Most of the heroes of the New Testament church were evangelists. The personal ministry of Jesus in saving the lost (the woman at the well, Zacchaeus, etc.) con- tinues to be the primary model; but Peter, Paul, Barnabas, Philip, Steven, Timothy, and John Mark all figure prominently in early church history because they worked tirelessly and effectively to win new converts to Jesus Christ and to make the first century church grow. That pattern has continued through the centuries to our day.
You are called to that noble heritage as you become involved in coordinating the outreach of your local church. You have two thousand years of success on which to build. You have the model of thousands of successful men and women in history. Welcome to the most important task God ever assigned to church leaders—to find God’s lost children and bring them home to the church and to eternal life.
Duties of the Outreach Coordinator
Your job title may be evangelism committee chairperson, personal ministries or lay activities leader, or something else. No matter what the title is, your ministry includes:
- Working with volunteers. The personnel for outreach in the local church are volunteers, and much of your work is the recruiting, training, and over- seeing of this volunteer workforce. Supervising volunteers is not the same as working with employees. Volunteers will do what they enjoy or are convicted to do, not necessarily what needs to be done. Pleading with them from the pulpit or trying to make them feel guilty will not succeed. Personal contacts are more effective than public appeals. Building a support team is essential for long-term success. You will be working with a minority of the congregation. Church growth specialists say that 10% of church member- ship have the gift of evangelism. That is a worthy objective, but it will take great persuasiveness to achieve even that percentage.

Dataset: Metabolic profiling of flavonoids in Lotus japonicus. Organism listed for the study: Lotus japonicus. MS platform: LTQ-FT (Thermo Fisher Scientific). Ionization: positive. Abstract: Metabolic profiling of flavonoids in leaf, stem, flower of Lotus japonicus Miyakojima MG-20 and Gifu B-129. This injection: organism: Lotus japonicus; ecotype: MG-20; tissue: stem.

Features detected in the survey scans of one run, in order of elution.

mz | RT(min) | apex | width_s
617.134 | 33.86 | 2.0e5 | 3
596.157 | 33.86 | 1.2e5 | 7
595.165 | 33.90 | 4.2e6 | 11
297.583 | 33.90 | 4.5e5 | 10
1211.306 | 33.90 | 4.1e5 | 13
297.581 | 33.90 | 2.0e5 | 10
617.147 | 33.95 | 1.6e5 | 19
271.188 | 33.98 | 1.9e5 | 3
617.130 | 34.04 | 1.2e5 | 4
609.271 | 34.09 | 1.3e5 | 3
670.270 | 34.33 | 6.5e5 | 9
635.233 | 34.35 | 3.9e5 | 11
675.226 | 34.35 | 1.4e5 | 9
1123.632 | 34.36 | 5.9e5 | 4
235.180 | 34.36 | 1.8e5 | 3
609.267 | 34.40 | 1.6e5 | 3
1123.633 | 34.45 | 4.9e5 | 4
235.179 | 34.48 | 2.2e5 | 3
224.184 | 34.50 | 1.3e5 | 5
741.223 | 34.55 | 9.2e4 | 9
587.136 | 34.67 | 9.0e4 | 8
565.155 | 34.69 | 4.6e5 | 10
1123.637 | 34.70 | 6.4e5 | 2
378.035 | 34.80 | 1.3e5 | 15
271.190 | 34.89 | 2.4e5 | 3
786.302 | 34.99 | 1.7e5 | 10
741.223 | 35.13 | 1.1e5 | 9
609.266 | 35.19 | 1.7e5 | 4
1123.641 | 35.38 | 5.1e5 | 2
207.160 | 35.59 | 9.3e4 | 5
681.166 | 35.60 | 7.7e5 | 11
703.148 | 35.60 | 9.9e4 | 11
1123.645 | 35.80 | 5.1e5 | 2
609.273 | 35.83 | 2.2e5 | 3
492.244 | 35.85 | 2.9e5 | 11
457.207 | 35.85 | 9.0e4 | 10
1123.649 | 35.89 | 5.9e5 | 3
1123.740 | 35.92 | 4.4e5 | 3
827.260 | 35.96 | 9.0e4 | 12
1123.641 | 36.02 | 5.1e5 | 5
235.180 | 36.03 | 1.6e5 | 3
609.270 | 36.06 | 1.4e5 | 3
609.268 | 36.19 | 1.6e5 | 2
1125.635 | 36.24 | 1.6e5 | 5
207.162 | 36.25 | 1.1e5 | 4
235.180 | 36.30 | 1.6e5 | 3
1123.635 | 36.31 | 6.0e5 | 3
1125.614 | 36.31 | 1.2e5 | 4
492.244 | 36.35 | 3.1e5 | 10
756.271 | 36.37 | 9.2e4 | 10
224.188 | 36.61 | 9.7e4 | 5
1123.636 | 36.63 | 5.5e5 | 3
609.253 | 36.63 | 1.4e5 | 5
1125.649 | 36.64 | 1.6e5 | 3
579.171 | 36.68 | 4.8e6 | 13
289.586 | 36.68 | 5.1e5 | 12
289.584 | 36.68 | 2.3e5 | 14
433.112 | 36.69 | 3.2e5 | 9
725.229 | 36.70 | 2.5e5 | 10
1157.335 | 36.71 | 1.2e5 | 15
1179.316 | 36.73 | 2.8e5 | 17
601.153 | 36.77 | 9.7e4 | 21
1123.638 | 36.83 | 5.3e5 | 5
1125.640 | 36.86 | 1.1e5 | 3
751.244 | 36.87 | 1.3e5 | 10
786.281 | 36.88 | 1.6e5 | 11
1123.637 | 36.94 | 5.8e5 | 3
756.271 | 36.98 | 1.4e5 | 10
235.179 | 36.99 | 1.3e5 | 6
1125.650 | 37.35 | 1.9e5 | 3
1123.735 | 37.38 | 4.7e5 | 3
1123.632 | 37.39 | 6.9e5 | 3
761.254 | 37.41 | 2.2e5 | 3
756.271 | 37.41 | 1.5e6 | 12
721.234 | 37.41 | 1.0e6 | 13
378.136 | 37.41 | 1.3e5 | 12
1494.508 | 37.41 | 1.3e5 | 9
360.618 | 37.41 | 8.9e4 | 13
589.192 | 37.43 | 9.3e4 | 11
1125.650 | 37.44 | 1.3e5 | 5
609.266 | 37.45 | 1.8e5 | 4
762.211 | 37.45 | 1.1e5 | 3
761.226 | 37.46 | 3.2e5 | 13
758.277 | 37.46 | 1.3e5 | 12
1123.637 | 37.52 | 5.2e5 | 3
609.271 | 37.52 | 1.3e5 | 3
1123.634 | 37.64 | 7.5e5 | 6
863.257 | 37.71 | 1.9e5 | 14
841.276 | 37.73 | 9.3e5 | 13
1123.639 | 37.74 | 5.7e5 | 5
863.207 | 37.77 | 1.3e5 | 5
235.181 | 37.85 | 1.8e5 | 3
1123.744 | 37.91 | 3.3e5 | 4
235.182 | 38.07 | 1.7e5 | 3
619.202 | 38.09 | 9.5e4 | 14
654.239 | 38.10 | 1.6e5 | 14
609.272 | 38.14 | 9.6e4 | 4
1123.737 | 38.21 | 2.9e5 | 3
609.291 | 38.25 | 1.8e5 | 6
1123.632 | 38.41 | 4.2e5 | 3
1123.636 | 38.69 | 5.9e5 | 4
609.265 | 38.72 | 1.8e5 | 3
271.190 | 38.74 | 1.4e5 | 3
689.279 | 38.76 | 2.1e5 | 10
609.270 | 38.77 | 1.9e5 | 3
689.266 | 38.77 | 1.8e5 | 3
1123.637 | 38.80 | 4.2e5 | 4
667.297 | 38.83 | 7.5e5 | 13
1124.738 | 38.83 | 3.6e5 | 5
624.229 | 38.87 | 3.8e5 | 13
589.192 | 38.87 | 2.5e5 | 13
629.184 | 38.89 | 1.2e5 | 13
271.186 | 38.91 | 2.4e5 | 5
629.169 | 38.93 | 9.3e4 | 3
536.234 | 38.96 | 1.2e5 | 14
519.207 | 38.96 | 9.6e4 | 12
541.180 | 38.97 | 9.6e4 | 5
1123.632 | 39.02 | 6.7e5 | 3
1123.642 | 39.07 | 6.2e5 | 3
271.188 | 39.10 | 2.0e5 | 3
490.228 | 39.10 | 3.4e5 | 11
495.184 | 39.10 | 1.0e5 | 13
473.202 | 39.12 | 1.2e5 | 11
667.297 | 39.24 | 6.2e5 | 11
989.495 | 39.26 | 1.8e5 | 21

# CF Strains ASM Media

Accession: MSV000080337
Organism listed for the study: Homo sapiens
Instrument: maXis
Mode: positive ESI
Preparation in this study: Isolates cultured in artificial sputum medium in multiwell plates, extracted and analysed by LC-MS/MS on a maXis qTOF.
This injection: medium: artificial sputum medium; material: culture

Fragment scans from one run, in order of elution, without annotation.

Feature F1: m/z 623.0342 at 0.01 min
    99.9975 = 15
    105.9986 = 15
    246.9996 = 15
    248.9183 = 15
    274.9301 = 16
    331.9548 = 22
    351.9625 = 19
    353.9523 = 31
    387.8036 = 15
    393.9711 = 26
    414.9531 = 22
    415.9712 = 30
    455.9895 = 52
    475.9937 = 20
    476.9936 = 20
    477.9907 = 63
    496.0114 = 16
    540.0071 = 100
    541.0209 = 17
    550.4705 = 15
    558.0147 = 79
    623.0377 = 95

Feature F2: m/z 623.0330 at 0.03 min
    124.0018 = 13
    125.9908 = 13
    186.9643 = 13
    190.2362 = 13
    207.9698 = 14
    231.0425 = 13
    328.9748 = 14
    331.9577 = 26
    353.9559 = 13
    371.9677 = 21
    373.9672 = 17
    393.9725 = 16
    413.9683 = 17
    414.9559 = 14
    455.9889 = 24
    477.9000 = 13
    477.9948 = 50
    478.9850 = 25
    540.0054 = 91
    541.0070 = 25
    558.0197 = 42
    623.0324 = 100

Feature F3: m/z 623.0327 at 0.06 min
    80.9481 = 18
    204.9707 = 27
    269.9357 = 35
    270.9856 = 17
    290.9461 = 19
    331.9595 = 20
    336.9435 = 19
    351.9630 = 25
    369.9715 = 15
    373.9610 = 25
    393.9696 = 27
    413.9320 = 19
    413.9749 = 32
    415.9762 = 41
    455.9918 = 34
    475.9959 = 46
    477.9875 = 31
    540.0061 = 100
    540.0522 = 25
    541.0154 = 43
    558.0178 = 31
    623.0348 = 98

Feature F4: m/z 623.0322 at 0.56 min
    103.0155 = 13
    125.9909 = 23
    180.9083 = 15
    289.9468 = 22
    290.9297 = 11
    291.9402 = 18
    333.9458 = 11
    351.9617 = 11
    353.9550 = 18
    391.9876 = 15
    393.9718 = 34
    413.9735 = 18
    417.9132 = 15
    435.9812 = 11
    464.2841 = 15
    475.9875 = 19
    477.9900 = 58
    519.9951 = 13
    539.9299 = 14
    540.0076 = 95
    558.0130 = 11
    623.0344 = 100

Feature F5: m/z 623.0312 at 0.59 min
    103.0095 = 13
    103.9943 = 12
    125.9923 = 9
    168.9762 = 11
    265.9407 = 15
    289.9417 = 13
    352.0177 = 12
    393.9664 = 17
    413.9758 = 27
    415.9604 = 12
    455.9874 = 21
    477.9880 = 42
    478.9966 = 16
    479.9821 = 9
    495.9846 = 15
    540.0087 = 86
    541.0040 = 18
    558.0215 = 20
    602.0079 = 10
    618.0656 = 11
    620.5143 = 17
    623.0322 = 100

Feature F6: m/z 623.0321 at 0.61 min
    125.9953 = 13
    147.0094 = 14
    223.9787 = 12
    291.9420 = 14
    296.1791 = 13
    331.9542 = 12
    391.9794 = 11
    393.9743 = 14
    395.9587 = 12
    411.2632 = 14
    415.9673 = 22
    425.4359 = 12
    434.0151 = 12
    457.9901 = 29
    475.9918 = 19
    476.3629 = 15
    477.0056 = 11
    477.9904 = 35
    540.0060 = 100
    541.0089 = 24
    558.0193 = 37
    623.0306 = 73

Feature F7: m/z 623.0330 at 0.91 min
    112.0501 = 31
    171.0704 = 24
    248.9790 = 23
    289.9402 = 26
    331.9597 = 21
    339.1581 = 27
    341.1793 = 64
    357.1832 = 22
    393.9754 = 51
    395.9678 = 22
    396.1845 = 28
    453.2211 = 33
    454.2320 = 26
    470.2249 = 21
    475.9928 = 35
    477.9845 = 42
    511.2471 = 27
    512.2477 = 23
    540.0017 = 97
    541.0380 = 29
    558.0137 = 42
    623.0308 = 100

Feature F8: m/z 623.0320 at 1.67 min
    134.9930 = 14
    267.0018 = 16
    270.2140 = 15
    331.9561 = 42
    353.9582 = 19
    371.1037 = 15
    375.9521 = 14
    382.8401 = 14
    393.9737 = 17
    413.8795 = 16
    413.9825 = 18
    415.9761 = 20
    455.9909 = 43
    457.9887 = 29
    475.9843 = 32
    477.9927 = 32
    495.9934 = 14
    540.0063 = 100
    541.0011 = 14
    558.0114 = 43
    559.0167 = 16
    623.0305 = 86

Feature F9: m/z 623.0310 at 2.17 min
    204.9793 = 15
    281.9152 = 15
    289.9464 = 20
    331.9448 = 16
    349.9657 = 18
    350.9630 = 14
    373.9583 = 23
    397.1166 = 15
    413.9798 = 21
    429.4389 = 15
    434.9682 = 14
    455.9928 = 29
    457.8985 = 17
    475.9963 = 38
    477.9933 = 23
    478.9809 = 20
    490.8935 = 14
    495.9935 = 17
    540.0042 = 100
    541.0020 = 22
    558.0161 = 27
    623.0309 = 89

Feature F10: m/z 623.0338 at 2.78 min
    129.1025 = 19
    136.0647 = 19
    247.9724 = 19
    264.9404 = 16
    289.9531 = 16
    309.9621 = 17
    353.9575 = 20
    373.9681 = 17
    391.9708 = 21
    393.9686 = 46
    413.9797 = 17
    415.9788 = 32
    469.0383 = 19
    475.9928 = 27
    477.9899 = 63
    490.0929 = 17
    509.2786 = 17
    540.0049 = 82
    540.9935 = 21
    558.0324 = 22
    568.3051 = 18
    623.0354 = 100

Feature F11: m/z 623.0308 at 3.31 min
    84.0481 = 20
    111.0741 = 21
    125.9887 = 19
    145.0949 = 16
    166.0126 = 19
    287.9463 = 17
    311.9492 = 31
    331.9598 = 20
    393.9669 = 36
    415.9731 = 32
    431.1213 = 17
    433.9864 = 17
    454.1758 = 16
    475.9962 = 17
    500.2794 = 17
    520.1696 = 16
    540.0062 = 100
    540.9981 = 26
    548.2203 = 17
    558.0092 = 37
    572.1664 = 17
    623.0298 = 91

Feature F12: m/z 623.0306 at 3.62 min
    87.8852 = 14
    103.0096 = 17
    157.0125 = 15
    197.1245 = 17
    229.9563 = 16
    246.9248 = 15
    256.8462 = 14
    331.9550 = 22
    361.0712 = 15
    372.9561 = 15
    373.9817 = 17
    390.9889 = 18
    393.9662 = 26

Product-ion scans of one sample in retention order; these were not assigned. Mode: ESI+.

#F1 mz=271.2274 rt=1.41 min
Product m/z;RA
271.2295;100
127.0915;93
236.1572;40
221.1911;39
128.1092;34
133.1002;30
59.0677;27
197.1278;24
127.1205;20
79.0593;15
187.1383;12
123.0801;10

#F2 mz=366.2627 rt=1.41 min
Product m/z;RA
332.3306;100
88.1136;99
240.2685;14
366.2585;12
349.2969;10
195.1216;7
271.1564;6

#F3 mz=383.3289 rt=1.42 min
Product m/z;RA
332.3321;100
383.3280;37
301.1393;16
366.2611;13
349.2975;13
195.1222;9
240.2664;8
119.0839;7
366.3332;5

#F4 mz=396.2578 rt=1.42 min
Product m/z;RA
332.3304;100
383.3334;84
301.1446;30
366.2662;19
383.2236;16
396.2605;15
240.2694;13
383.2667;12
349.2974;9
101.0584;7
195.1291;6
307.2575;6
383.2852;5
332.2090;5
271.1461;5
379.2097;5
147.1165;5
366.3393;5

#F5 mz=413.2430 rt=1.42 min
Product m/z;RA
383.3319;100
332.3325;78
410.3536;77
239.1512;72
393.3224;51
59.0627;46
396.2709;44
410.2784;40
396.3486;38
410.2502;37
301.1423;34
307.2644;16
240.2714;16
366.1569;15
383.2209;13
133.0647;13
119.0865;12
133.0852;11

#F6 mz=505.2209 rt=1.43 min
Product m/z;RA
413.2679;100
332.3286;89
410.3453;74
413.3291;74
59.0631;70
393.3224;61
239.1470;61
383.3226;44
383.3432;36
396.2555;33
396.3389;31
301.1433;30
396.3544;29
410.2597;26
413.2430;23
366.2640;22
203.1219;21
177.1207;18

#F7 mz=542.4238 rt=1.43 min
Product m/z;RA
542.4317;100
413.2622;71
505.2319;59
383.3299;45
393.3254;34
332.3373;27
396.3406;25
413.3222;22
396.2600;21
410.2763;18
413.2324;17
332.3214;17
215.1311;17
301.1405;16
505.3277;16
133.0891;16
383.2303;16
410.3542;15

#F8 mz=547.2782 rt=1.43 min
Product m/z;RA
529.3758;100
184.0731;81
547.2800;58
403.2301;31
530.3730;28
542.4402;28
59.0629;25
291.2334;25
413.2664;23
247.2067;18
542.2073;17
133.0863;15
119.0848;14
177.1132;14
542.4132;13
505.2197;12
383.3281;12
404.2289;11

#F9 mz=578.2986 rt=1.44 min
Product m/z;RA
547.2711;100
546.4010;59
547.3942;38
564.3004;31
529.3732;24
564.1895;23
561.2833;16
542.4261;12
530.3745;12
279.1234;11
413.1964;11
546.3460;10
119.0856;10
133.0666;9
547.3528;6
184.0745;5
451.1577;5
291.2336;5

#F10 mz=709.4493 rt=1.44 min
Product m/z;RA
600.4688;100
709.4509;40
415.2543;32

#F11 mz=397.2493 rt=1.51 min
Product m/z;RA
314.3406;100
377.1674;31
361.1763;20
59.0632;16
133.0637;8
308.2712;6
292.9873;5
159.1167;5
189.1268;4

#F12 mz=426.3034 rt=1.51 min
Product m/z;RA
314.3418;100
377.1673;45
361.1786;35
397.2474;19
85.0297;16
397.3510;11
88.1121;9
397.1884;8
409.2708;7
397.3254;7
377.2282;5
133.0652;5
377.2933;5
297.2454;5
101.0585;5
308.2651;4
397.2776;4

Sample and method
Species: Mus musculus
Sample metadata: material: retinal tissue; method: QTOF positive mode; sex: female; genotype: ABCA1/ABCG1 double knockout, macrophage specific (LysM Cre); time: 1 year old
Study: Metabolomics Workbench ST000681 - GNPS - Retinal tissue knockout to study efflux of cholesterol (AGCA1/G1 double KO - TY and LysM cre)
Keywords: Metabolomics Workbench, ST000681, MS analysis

- Planning. You are the key person in helping the leaders of your congregation develop a plan for outreach and soul-winning. It is your responsibility to get the key leaders together early to set goals. Get ownership for the goals from the church leadership, and they will help meet them. Some wise person said, “Good goals are my goals; bad goals are your goals.” Remember that too many goals are confusing to the congregation and more difficult to reach. Experience demonstrates that most congregations can only handle one, two or three outreach goals at a time, and this “time” usually spans two or three years.
- Education and communication. Your first goal is to help every church member become aware that he or she is witnessing in his or her own way. Every believer is a missionary to the family members, work associates, neighbors and others that he touches every day, whether he likes it or not, whether he intends it or not. It is a surprising thought to many of our members who “hate witnessing” that they cannot “not witness.” Your task is to help the church members use the unique opportunities and spiritual gifts that God has given to each to accomplish His will. The teaching tools in The Sabbath School Leader magazine, the materials on spiritual gifts and friendship evangelism are key tools in doing this. You can make use of them each Sabbath during the time allotted. This time may be called “King’s Business” or “personal ministries time” or something else, but whatever it is called it is essential that you communicate with the church members regularly about their witness and opportunities for service. This is a “non-negotiable” part of what it means to be an Adventist church. It is equally important that you make this time interesting and relevant to your members, and not a time of haranguing, selling books, or reading in a ritual manner.
- Program Management. You will be the manager of a number of pro- grams sponsored by your congregation. Some are denomination-wide, international campaigns. Some are local ideas that a small group of your members have created. Each requires careful preparation, adequate sup- plies and manpower, and steady attention to detail. Checklists and work- sheets to help you manage these projects are published in many different program manuals, handbooks and “how-to” volumes. Remember, every project is a process, not a goal. If you remember this, you will not feel defeated when a project fails. The goal is to save men and women for heaven. If one thing does not work, another will.